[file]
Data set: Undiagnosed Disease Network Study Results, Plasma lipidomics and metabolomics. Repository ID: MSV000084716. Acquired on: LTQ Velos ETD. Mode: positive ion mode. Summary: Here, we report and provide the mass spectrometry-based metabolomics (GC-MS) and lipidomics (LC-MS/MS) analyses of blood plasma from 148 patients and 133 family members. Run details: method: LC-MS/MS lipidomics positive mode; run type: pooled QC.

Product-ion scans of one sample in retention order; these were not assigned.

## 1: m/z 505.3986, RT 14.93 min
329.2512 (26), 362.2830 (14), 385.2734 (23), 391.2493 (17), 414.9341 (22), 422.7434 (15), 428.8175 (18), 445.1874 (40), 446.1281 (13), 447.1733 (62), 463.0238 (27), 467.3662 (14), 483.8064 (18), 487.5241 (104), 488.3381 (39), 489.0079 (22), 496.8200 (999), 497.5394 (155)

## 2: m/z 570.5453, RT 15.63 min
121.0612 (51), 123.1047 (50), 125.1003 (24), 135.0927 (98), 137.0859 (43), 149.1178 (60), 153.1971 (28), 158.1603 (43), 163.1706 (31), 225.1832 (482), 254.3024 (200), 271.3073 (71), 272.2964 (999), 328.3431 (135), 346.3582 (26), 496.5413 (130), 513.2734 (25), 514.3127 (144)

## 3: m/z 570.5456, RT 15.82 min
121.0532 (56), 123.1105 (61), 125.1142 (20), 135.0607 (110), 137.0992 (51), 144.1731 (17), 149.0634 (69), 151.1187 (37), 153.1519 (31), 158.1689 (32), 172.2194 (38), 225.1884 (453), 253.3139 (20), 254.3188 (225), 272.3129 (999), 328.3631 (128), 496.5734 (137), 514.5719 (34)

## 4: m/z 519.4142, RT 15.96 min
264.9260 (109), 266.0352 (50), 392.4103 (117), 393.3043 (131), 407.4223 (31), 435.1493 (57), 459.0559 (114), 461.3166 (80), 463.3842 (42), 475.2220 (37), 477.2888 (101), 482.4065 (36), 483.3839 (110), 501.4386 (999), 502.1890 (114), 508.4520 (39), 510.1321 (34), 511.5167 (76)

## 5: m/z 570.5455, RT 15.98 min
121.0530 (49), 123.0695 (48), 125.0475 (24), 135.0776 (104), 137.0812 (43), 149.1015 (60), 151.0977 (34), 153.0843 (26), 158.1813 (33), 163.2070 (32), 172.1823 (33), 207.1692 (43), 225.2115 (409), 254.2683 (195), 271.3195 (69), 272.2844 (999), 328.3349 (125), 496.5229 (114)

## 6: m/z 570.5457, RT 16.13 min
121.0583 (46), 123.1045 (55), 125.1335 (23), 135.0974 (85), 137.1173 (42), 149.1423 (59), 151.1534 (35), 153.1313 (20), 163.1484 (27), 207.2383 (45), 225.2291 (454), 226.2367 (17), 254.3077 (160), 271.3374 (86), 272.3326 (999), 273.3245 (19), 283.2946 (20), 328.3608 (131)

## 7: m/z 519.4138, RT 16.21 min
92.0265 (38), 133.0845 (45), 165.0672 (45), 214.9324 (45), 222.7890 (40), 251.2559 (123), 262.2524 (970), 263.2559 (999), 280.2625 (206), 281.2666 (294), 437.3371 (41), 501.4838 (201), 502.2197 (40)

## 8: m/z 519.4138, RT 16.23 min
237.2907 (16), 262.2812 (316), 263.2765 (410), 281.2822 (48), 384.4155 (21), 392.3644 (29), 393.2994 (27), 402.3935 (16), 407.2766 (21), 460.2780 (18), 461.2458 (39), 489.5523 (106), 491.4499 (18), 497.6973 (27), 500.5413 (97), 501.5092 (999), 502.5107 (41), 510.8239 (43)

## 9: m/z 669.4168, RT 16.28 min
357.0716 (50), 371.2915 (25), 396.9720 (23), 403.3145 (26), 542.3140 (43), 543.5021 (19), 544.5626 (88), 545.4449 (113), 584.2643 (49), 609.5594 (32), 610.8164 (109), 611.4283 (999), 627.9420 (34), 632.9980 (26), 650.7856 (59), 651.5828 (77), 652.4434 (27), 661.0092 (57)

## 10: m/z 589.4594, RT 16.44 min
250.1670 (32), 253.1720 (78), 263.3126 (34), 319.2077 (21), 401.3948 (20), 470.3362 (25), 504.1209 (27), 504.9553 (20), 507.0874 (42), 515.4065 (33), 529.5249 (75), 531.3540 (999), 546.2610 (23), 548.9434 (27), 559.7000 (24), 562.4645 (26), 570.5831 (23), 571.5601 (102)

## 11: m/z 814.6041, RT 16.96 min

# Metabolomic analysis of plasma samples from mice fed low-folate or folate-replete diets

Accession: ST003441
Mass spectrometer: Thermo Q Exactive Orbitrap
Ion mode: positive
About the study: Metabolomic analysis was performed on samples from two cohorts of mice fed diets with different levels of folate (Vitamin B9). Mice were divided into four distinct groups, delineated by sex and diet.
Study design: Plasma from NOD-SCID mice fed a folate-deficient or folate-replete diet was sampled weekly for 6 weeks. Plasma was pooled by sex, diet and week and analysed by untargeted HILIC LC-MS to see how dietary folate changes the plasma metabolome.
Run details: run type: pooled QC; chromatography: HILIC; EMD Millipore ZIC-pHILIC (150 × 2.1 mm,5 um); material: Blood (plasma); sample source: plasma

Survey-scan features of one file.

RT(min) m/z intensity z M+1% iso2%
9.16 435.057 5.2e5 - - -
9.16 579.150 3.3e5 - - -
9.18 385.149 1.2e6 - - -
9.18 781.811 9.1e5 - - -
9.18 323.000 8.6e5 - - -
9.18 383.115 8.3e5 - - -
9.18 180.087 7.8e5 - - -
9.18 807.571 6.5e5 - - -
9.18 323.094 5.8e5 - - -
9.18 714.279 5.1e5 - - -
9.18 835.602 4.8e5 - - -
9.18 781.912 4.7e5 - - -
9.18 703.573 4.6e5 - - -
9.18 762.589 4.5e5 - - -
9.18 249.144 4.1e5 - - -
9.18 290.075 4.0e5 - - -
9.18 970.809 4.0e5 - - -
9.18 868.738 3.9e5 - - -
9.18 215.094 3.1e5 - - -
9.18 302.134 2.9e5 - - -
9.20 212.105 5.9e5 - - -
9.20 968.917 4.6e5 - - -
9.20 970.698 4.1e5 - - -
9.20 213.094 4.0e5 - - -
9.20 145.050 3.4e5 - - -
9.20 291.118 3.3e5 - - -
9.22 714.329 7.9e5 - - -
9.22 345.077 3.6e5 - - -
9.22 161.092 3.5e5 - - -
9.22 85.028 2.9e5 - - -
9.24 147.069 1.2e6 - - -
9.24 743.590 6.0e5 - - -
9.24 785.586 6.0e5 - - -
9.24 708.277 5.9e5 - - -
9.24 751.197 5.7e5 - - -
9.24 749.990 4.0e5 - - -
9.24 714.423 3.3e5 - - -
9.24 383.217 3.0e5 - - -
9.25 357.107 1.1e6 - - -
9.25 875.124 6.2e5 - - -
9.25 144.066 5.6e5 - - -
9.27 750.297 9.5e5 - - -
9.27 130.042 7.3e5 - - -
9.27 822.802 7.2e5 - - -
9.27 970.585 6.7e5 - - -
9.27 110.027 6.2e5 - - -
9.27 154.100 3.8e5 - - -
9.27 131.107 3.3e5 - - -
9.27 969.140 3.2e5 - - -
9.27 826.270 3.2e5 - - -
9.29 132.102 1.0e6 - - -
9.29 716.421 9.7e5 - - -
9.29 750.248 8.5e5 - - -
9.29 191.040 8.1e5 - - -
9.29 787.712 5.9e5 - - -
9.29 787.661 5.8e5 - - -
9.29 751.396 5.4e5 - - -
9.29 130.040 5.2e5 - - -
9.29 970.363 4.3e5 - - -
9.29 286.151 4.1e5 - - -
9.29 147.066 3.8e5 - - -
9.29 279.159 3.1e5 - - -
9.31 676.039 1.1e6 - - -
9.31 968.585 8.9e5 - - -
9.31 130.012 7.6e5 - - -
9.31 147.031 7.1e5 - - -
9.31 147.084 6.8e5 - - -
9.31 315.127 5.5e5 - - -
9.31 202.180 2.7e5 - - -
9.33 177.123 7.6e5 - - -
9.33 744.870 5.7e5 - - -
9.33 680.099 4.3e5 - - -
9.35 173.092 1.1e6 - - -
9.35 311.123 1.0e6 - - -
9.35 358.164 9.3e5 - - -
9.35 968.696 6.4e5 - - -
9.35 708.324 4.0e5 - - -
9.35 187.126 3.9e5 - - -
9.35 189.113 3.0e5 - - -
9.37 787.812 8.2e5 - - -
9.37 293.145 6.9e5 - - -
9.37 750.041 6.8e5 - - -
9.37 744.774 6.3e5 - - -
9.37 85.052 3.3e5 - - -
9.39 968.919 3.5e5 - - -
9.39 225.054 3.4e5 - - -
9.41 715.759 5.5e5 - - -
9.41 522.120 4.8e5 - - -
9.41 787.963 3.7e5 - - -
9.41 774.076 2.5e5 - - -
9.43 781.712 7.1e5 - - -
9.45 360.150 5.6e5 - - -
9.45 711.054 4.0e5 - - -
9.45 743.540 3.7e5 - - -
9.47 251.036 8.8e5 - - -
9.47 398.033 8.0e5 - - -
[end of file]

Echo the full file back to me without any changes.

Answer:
Data set: Undiagnosed Disease Network Study Results, Plasma lipidomics and metabolomics. Repository ID: MSV000084716. Acquired on: LTQ Velos ETD. Mode: positive ion mode. Summary: Here, we report and provide the mass spectrometry-based metabolomics (GC-MS) and lipidomics (LC-MS/MS) analyses of blood plasma from 148 patients and 133 family members. Run details: method: LC-MS/MS lipidomics positive mode; run type: pooled QC.

Product-ion scans of one sample in retention order; these were not assigned.

## 1: m/z 505.3986, RT 14.93 min
329.2512 (26), 362.2830 (14), 385.2734 (23), 391.2493 (17), 414.9341 (22), 422.7434 (15), 428.8175 (18), 445.1874 (40), 446.1281 (13), 447.1733 (62), 463.0238 (27), 467.3662 (14), 483.8064 (18), 487.5241 (104), 488.3381 (39), 489.0079 (22), 496.8200 (999), 497.5394 (155)

## 2: m/z 570.5453, RT 15.63 min
121.0612 (51), 123.1047 (50), 125.1003 (24), 135.0927 (98), 137.0859 (43), 149.1178 (60), 153.1971 (28), 158.1603 (43), 163.1706 (31), 225.1832 (482), 254.3024 (200), 271.3073 (71), 272.2964 (999), 328.3431 (135), 346.3582 (26), 496.5413 (130), 513.2734 (25), 514.3127 (144)

## 3: m/z 570.5456, RT 15.82 min
121.0532 (56), 123.1105 (61), 125.1142 (20), 135.0607 (110), 137.0992 (51), 144.1731 (17), 149.0634 (69), 151.1187 (37), 153.1519 (31), 158.1689 (32), 172.2194 (38), 225.1884 (453), 253.3139 (20), 254.3188 (225), 272.3129 (999), 328.3631 (128), 496.5734 (137), 514.5719 (34)

## 4: m/z 519.4142, RT 15.96 min
264.9260 (109), 266.0352 (50), 392.4103 (117), 393.3043 (131), 407.4223 (31), 435.1493 (57), 459.0559 (114), 461.3166 (80), 463.3842 (42), 475.2220 (37), 477.2888 (101), 482.4065 (36), 483.3839 (110), 501.4386 (999), 502.1890 (114), 508.4520 (39), 510.1321 (34), 511.5167 (76)

## 5: m/z 570.5455, RT 15.98 min
121.0530 (49), 123.0695 (48), 125.0475 (24), 135.0776 (104), 137.0812 (43), 149.1015 (60), 151.0977 (34), 153.0843 (26), 158.1813 (33), 163.2070 (32), 172.1823 (33), 207.1692 (43), 225.2115 (409), 254.2683 (195), 271.3195 (69), 272.2844 (999), 328.3349 (125), 496.5229 (114)

## 6: m/z 570.5457, RT 16.13 min
121.0583 (46), 123.1045 (55), 125.1335 (23), 135.0974 (85), 137.1173 (42), 149.1423 (59), 151.1534 (35), 153.1313 (20), 163.1484 (27), 207.2383 (45), 225.2291 (454), 226.2367 (17), 254.3077 (160), 271.3374 (86), 272.3326 (999), 273.3245 (19), 283.2946 (20), 328.3608 (131)

## 7: m/z 519.4138, RT 16.21 min
92.0265 (38), 133.0845 (45), 165.0672 (45), 214.9324 (45), 222.7890 (40), 251.2559 (123), 262.2524 (970), 263.2559 (999), 280.2625 (206), 281.2666 (294), 437.3371 (41), 501.4838 (201), 502.2197 (40)

## 8: m/z 519.4138, RT 16.23 min
237.2907 (16), 262.2812 (316), 263.2765 (410), 281.2822 (48), 384.4155 (21), 392.3644 (29), 393.2994 (27), 402.3935 (16), 407.2766 (21), 460.2780 (18), 461.2458 (39), 489.5523 (106), 491.4499 (18), 497.6973 (27), 500.5413 (97), 501.5092 (999), 502.5107 (41), 510.8239 (43)

## 9: m/z 669.4168, RT 16.28 min
357.0716 (50), 371.2915 (25), 396.9720 (23), 403.3145 (26), 542.3140 (43), 543.5021 (19), 544.5626 (88), 545.4449 (113), 584.2643 (49), 609.5594 (32), 610.8164 (109), 611.4283 (999), 627.9420 (34), 632.9980 (26), 650.7856 (59), 651.5828 (77), 652.4434 (27), 661.0092 (57)

## 10: m/z 589.4594, RT 16.44 min
250.1670 (32), 253.1720 (78), 263.3126 (34), 319.2077 (21), 401.3948 (20), 470.3362 (25), 504.1209 (27), 504.9553 (20), 507.0874 (42), 515.4065 (33), 529.5249 (75), 531.3540 (999), 546.2610 (23), 548.9434 (27), 559.7000 (24), 562.4645 (26), 570.5831 (23), 571.5601 (102)

## 11: m/z 814.6041, RT 16.96 min

# Metabolomic analysis of plasma samples from mice fed low-folate or folate-replete diets

Accession: ST003441
Mass spectrometer: Thermo Q Exactive Orbitrap
Ion mode: positive
About the study: Metabolomic analysis was performed on samples from two cohorts of mice fed diets with different levels of folate (Vitamin B9). Mice were divided into four distinct groups, delineated by sex and diet.
Study design: Plasma from NOD-SCID mice fed a folate-deficient or folate-replete diet was sampled weekly for 6 weeks. Plasma was pooled by sex, diet and week and analysed by untargeted HILIC LC-MS to see how dietary folate changes the plasma metabolome.
Run details: run type: pooled QC; chromatography: HILIC; EMD Millipore ZIC-pHILIC (150 × 2.1 mm,5 um); material: Blood (plasma); sample source: plasma

Survey-scan features of one file.

RT(min) m/z intensity z M+1% iso2%
9.16 435.057 5.2e5 - - -
9.16 579.150 3.3e5 - - -
9.18 385.149 1.2e6 - - -
9.18 781.811 9.1e5 - - -
9.18 323.000 8.6e5 - - -
9.18 383.115 8.3e5 - - -
9.18 180.087 7.8e5 - - -
9.18 807.571 6.5e5 - - -
9.18 323.094 5.8e5 - - -
9.18 714.279 5.1e5 - - -
9.18 835.602 4.8e5 - - -
9.18 781.912 4.7e5 - - -
9.18 703.573 4.6e5 - - -
9.18 762.589 4.5e5 - - -
9.18 249.144 4.1e5 - - -
9.18 290.075 4.0e5 - - -
9.18 970.809 4.0e5 - - -
9.18 868.738 3.9e5 - - -
9.18 215.094 3.1e5 - - -
9.18 302.134 2.9e5 - - -
9.20 212.105 5.9e5 - - -
9.20 968.917 4.6e5 - - -
9.20 970.698 4.1e5 - - -
9.20 213.094 4.0e5 - - -
9.20 145.050 3.4e5 - - -
9.20 291.118 3.3e5 - - -
9.22 714.329 7.9e5 - - -
9.22 345.077 3.6e5 - - -
9.22 161.092 3.5e5 - - -
9.22 85.028 2.9e5 - - -
9.24 147.069 1.2e6 - - -
9.24 743.590 6.0e5 - - -
9.24 785.586 6.0e5 - - -
9.24 708.277 5.9e5 - - -
9.24 751.197 5.7e5 - - -
9.24 749.990 4.0e5 - - -
9.24 714.423 3.3e5 - - -
9.24 383.217 3.0e5 - - -
9.25 357.107 1.1e6 - - -
9.25 875.124 6.2e5 - - -
9.25 144.066 5.6e5 - - -
9.27 750.297 9.5e5 - - -
9.27 130.042 7.3e5 - - -
9.27 822.802 7.2e5 - - -
9.27 970.585 6.7e5 - - -
9.27 110.027 6.2e5 - - -
9.27 154.100 3.8e5 - - -
9.27 131.107 3.3e5 - - -
9.27 969.140 3.2e5 - - -
9.27 826.270 3.2e5 - - -
9.29 132.102 1.0e6 - - -
9.29 716.421 9.7e5 - - -
9.29 750.248 8.5e5 - - -
9.29 191.040 8.1e5 - - -
9.29 787.712 5.9e5 - - -
9.29 787.661 5.8e5 - - -
9.29 751.396 5.4e5 - - -
9.29 130.040 5.2e5 - - -
9.29 970.363 4.3e5 - - -
9.29 286.151 4.1e5 - - -
9.29 147.066 3.8e5 - - -
9.29 279.159 3.1e5 - - -
9.31 676.039 1.1e6 - - -
9.31 968.585 8.9e5 - - -
9.31 130.012 7.6e5 - - -
9.31 147.031 7.1e5 - - -
9.31 147.084 6.8e5 - - -
9.31 315.127 5.5e5 - - -
9.31 202.180 2.7e5 - - -
9.33 177.123 7.6e5 - - -
9.33 744.870 5.7e5 - - -
9.33 680.099 4.3e5 - - -
9.35 173.092 1.1e6 - - -
9.35 311.123 1.0e6 - - -
9.35 358.164 9.3e5 - - -
9.35 968.696 6.4e5 - - -
9.35 708.324 4.0e5 - - -
9.35 187.126 3.9e5 - - -
9.35 189.113 3.0e5 - - -
9.37 787.812 8.2e5 - - -
9.37 293.145 6.9e5 - - -
9.37 750.041 6.8e5 - - -
9.37 744.774 6.3e5 - - -
9.37 85.052 3.3e5 - - -
9.39 968.919 3.5e5 - - -
9.39 225.054 3.4e5 - - -
9.41 715.759 5.5e5 - - -
9.41 522.120 4.8e5 - - -
9.41 787.963 3.7e5 - - -
9.41 774.076 2.5e5 - - -
9.43 781.712 7.1e5 - - -
9.45 360.150 5.6e5 - - -
9.45 711.054 4.0e5 - - -
9.45 743.540 3.7e5 - - -
9.47 251.036 8.8e5 - - -
9.47 398.033 8.0e5 - - -